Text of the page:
Kathy Sgambati - Affordable Care Act making a big difference for N.H. families

  • Published in Columns

Around the anniversary of the Affordable Care Act and the Supreme Court arguments, it is important to understand exactly what this landmark legislation means for Granite State families.

During my 26 years at New Hampshire’s Health and Human Services Department, I saw too many families struggle to afford health insurance or face medical bankruptcy when their health insurance had run out when they needed it most.   But with the health care reform law in place, ...

Around the anniversary of the Affordable Care Act and the Supreme Court arguments, it is important to understand exactly what this landmark legislation means for Granite State families.

During my 26 years at New Hampshire’s Health and Human Services Department, I saw too many families struggle to afford health insurance or face medical bankruptcy when their health insurance had run out when they needed it most.   But with the health care reform law in place, working families finally have the security of knowing they won’t lose their health care or be forced into bankruptcy if they get sick or lose their job. 

Hundreds of thousands of New Hampshire citizens continue to see new benefits from the health care reform law. Recently, the U.S. Department of Health and Human Services announced that 545,000 New Hampshire residents will benefit from the Affordable Care Act’s prohibition on lifetime limits on health benefits.  No longer will they be forced to worry about going without treatment for cancer or other chronic long-term diseases because of a lifetime restriction on care. 

Lifetime limits were extremely common.  Just two years ago, 60-percent of employer-sponsored plans and 89-percent of individually purchased coverage would put a financial limit on the care you could receive, but with the Affordable Care Act in place, never again will New Hampshire residents be denied health care coverage because of a lifetime dollar limit imposed by an insurance company. 

Now, 8,300 young Granite State adults can stay on their parents’ health insurance until they are 26 years old. And thanks to the Affordable Care Act closing the prescription drug donut hole, Granite State seniors saved more than $8 million on their prescriptions this past year. 23,000 Granite State small businesses are now eligible for a tax cut to provide health insurance for their employees. These are real results with real benefits for families within our community.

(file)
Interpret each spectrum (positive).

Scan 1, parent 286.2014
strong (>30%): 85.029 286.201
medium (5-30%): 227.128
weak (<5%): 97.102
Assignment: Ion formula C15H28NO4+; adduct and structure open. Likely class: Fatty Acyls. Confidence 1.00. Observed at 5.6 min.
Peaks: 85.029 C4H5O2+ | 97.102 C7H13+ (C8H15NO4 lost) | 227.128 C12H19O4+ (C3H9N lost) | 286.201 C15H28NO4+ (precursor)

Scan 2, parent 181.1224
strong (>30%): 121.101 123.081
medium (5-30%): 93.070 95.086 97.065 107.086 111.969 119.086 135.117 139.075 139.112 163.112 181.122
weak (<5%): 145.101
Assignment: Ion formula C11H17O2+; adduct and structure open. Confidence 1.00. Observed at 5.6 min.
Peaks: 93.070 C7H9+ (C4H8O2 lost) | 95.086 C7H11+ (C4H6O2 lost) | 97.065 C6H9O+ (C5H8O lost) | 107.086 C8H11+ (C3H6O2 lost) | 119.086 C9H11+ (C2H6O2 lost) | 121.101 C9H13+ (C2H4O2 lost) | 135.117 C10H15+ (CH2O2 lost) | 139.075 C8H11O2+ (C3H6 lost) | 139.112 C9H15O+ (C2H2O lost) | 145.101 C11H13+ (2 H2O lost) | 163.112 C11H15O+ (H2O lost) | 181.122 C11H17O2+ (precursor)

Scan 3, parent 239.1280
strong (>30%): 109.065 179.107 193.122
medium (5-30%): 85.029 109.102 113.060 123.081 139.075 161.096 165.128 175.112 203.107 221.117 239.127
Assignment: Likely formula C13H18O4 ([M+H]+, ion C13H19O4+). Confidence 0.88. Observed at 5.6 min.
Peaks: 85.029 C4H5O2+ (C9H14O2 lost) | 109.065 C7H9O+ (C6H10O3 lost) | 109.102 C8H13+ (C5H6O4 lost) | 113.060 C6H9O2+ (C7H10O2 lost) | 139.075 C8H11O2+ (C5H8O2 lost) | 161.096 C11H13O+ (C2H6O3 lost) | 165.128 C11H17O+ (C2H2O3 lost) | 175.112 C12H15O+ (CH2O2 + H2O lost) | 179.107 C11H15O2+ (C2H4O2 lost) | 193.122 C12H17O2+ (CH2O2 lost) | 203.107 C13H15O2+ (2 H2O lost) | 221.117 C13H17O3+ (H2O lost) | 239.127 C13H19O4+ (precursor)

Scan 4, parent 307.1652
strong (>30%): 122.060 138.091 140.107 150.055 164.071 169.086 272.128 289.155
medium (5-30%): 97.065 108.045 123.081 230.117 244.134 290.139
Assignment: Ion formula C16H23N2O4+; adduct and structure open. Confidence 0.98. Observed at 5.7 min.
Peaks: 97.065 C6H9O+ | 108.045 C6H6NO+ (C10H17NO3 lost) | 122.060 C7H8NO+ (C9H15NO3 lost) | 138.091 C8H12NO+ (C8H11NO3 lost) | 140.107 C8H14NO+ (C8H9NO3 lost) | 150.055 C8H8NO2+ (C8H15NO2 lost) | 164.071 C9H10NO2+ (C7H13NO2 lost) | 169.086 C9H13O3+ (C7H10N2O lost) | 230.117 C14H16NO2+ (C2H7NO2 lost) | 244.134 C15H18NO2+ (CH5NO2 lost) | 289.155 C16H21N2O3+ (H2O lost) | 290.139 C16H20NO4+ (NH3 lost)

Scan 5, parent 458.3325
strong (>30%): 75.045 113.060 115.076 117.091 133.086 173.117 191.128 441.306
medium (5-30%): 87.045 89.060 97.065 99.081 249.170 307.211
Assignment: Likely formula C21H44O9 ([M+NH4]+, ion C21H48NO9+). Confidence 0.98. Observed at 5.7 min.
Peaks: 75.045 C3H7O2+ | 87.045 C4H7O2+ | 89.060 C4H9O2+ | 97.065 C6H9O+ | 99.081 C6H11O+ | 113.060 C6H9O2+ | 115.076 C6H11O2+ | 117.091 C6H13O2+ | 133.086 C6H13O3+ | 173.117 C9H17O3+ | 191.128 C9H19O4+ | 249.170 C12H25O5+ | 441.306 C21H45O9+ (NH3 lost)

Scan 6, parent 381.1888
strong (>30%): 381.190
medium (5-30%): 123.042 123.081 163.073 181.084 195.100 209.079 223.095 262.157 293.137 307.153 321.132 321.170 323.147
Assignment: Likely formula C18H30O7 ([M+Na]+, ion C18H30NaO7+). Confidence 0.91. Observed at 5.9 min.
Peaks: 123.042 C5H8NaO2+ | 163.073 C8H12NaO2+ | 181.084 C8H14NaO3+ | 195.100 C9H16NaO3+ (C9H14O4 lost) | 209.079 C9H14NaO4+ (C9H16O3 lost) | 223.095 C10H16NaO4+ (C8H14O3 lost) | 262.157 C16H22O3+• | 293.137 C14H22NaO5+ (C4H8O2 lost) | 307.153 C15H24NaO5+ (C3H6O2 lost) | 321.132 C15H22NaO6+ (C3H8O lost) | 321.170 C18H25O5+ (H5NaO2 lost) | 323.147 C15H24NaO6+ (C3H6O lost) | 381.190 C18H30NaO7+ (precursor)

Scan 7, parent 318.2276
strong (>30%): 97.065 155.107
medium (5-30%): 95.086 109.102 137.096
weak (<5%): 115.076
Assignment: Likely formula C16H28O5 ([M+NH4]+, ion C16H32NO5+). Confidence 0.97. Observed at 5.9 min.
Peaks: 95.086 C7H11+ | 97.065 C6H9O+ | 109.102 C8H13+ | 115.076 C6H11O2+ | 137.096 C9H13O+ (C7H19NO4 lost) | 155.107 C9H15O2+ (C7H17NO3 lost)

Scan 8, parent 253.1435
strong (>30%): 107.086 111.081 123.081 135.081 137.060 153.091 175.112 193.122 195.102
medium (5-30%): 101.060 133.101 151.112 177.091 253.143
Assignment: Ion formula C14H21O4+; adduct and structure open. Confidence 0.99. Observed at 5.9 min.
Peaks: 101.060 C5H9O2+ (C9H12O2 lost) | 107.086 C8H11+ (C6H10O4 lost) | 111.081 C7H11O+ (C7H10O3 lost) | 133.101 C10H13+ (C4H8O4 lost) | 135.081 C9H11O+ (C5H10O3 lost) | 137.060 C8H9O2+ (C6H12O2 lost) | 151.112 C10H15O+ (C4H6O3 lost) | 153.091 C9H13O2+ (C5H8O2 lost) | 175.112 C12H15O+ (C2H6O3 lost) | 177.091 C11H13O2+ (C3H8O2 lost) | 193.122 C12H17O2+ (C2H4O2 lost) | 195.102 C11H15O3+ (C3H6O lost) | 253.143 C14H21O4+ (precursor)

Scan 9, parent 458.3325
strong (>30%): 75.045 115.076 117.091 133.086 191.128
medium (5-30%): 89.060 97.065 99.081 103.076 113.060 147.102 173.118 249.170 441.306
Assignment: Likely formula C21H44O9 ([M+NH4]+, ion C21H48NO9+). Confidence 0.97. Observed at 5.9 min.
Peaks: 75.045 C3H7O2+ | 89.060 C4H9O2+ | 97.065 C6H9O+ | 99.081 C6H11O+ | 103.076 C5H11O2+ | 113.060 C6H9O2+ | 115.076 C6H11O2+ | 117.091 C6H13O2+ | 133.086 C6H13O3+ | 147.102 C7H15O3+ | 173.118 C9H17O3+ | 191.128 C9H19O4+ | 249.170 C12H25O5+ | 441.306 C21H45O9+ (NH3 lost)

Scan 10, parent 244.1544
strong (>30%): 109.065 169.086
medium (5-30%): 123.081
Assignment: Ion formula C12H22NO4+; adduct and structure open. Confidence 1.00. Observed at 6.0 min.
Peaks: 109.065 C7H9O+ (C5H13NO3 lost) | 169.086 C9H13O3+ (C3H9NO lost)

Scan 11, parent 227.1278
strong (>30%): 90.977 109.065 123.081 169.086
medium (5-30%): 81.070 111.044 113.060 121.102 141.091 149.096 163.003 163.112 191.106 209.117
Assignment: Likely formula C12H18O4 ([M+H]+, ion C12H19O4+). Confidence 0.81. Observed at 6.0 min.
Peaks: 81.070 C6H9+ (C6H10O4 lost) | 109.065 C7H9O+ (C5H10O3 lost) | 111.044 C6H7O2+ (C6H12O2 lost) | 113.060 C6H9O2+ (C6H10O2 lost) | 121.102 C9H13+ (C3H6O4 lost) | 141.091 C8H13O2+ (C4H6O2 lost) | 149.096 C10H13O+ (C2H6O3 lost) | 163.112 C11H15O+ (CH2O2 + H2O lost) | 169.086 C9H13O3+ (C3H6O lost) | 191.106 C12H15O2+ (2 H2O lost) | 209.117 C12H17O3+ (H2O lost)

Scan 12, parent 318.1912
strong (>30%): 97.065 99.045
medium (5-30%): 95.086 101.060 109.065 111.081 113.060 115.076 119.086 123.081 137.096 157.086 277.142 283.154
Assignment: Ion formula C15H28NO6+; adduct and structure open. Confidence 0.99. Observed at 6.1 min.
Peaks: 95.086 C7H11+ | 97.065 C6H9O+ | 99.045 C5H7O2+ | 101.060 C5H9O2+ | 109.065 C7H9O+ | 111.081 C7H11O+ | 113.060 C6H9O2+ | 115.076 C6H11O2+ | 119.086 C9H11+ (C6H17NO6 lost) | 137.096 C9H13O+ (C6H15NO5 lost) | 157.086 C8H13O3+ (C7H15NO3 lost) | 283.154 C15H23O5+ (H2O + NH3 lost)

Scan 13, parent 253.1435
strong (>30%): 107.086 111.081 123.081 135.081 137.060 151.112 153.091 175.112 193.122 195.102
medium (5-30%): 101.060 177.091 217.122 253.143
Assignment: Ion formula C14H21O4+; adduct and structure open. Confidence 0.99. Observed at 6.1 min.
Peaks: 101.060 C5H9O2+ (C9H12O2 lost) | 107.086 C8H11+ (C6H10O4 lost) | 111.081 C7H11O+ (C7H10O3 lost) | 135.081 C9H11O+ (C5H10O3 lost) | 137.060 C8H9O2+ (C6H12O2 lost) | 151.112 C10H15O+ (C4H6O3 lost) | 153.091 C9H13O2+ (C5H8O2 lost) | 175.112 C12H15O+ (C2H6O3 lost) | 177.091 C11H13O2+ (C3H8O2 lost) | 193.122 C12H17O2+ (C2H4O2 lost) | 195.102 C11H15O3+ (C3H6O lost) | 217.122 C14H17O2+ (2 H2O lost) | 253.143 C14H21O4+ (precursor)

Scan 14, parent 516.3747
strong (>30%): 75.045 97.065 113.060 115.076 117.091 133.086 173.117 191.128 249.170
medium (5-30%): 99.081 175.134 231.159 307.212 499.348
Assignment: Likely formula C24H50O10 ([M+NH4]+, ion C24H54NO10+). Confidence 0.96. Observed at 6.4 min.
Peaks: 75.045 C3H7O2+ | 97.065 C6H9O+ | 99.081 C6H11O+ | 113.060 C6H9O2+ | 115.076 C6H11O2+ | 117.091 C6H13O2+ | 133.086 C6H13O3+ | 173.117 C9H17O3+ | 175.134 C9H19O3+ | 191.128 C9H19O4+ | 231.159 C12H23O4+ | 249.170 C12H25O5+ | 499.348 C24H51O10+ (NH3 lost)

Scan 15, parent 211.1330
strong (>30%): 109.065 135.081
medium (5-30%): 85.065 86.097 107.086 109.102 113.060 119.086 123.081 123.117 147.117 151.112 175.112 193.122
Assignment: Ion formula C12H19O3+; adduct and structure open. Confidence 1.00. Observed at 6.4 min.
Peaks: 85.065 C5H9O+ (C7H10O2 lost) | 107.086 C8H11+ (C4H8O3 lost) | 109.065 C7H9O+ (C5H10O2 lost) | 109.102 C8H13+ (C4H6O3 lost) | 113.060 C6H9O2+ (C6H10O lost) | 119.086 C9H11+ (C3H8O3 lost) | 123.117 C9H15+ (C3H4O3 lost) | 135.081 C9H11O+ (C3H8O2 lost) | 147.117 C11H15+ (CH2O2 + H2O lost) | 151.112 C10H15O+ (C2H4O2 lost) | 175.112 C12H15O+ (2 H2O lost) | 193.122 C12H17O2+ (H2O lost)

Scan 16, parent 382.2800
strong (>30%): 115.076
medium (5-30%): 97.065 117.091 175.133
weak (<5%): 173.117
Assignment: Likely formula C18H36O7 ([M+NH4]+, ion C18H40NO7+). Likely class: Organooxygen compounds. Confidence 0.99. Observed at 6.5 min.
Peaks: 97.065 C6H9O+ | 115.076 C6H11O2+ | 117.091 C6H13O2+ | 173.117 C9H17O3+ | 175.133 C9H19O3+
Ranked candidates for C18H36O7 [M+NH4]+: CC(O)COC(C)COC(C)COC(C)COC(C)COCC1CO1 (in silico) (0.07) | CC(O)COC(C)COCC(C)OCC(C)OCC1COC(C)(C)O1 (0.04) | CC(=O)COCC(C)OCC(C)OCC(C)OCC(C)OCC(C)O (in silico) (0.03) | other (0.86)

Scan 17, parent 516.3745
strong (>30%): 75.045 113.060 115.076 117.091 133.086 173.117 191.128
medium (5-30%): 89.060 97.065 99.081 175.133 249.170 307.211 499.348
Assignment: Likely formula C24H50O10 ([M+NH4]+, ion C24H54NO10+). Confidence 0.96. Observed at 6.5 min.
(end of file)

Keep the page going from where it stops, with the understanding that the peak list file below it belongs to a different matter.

Unfortunately the real benefits the Affordable Care Act has delivered for the working families isn’t moving Mitt Romney, Rick Santorum, Kelly Ayotte, Frank Guinta, or Charlie Bass.  They put their own partisan ideology before the best interests of New Hampshire citizens as they call for repeal of the common sense measures in the Affordable Care Act. They would repeal healthcare for young adults, repeal health care benefits for those with chronic conditions and repeal affordability of prescription drugs for our seniors.

A return to the days when health insurance companies had unchecked power to cancel your health policy, deny you coverage, or charge women more than men simply because of their gender, isn’t an option we can afford.

President Obama has delivered on healthcare, as promised during the 2008 campaign.  Those who characterize it as government run are wrong. The government’s role is one of assurance of the uninsured and protecting choice for those of us who are fortunate enough to be insured. And for the insured person who might lose a job or suffer a significant injury or illness, a matter that may not concern them today, the Affordable Care Act will be their lifeline to their financial and personal well being.

We must protect the progress we have made and that, in human terms, is what the coming election will be about.

(Democrat Kathy Sgambati of Tilton formerly represented District 4 in the N.H. Senate. She is also a former deputy commissioner of the N.H. Department of Health & Human Services.)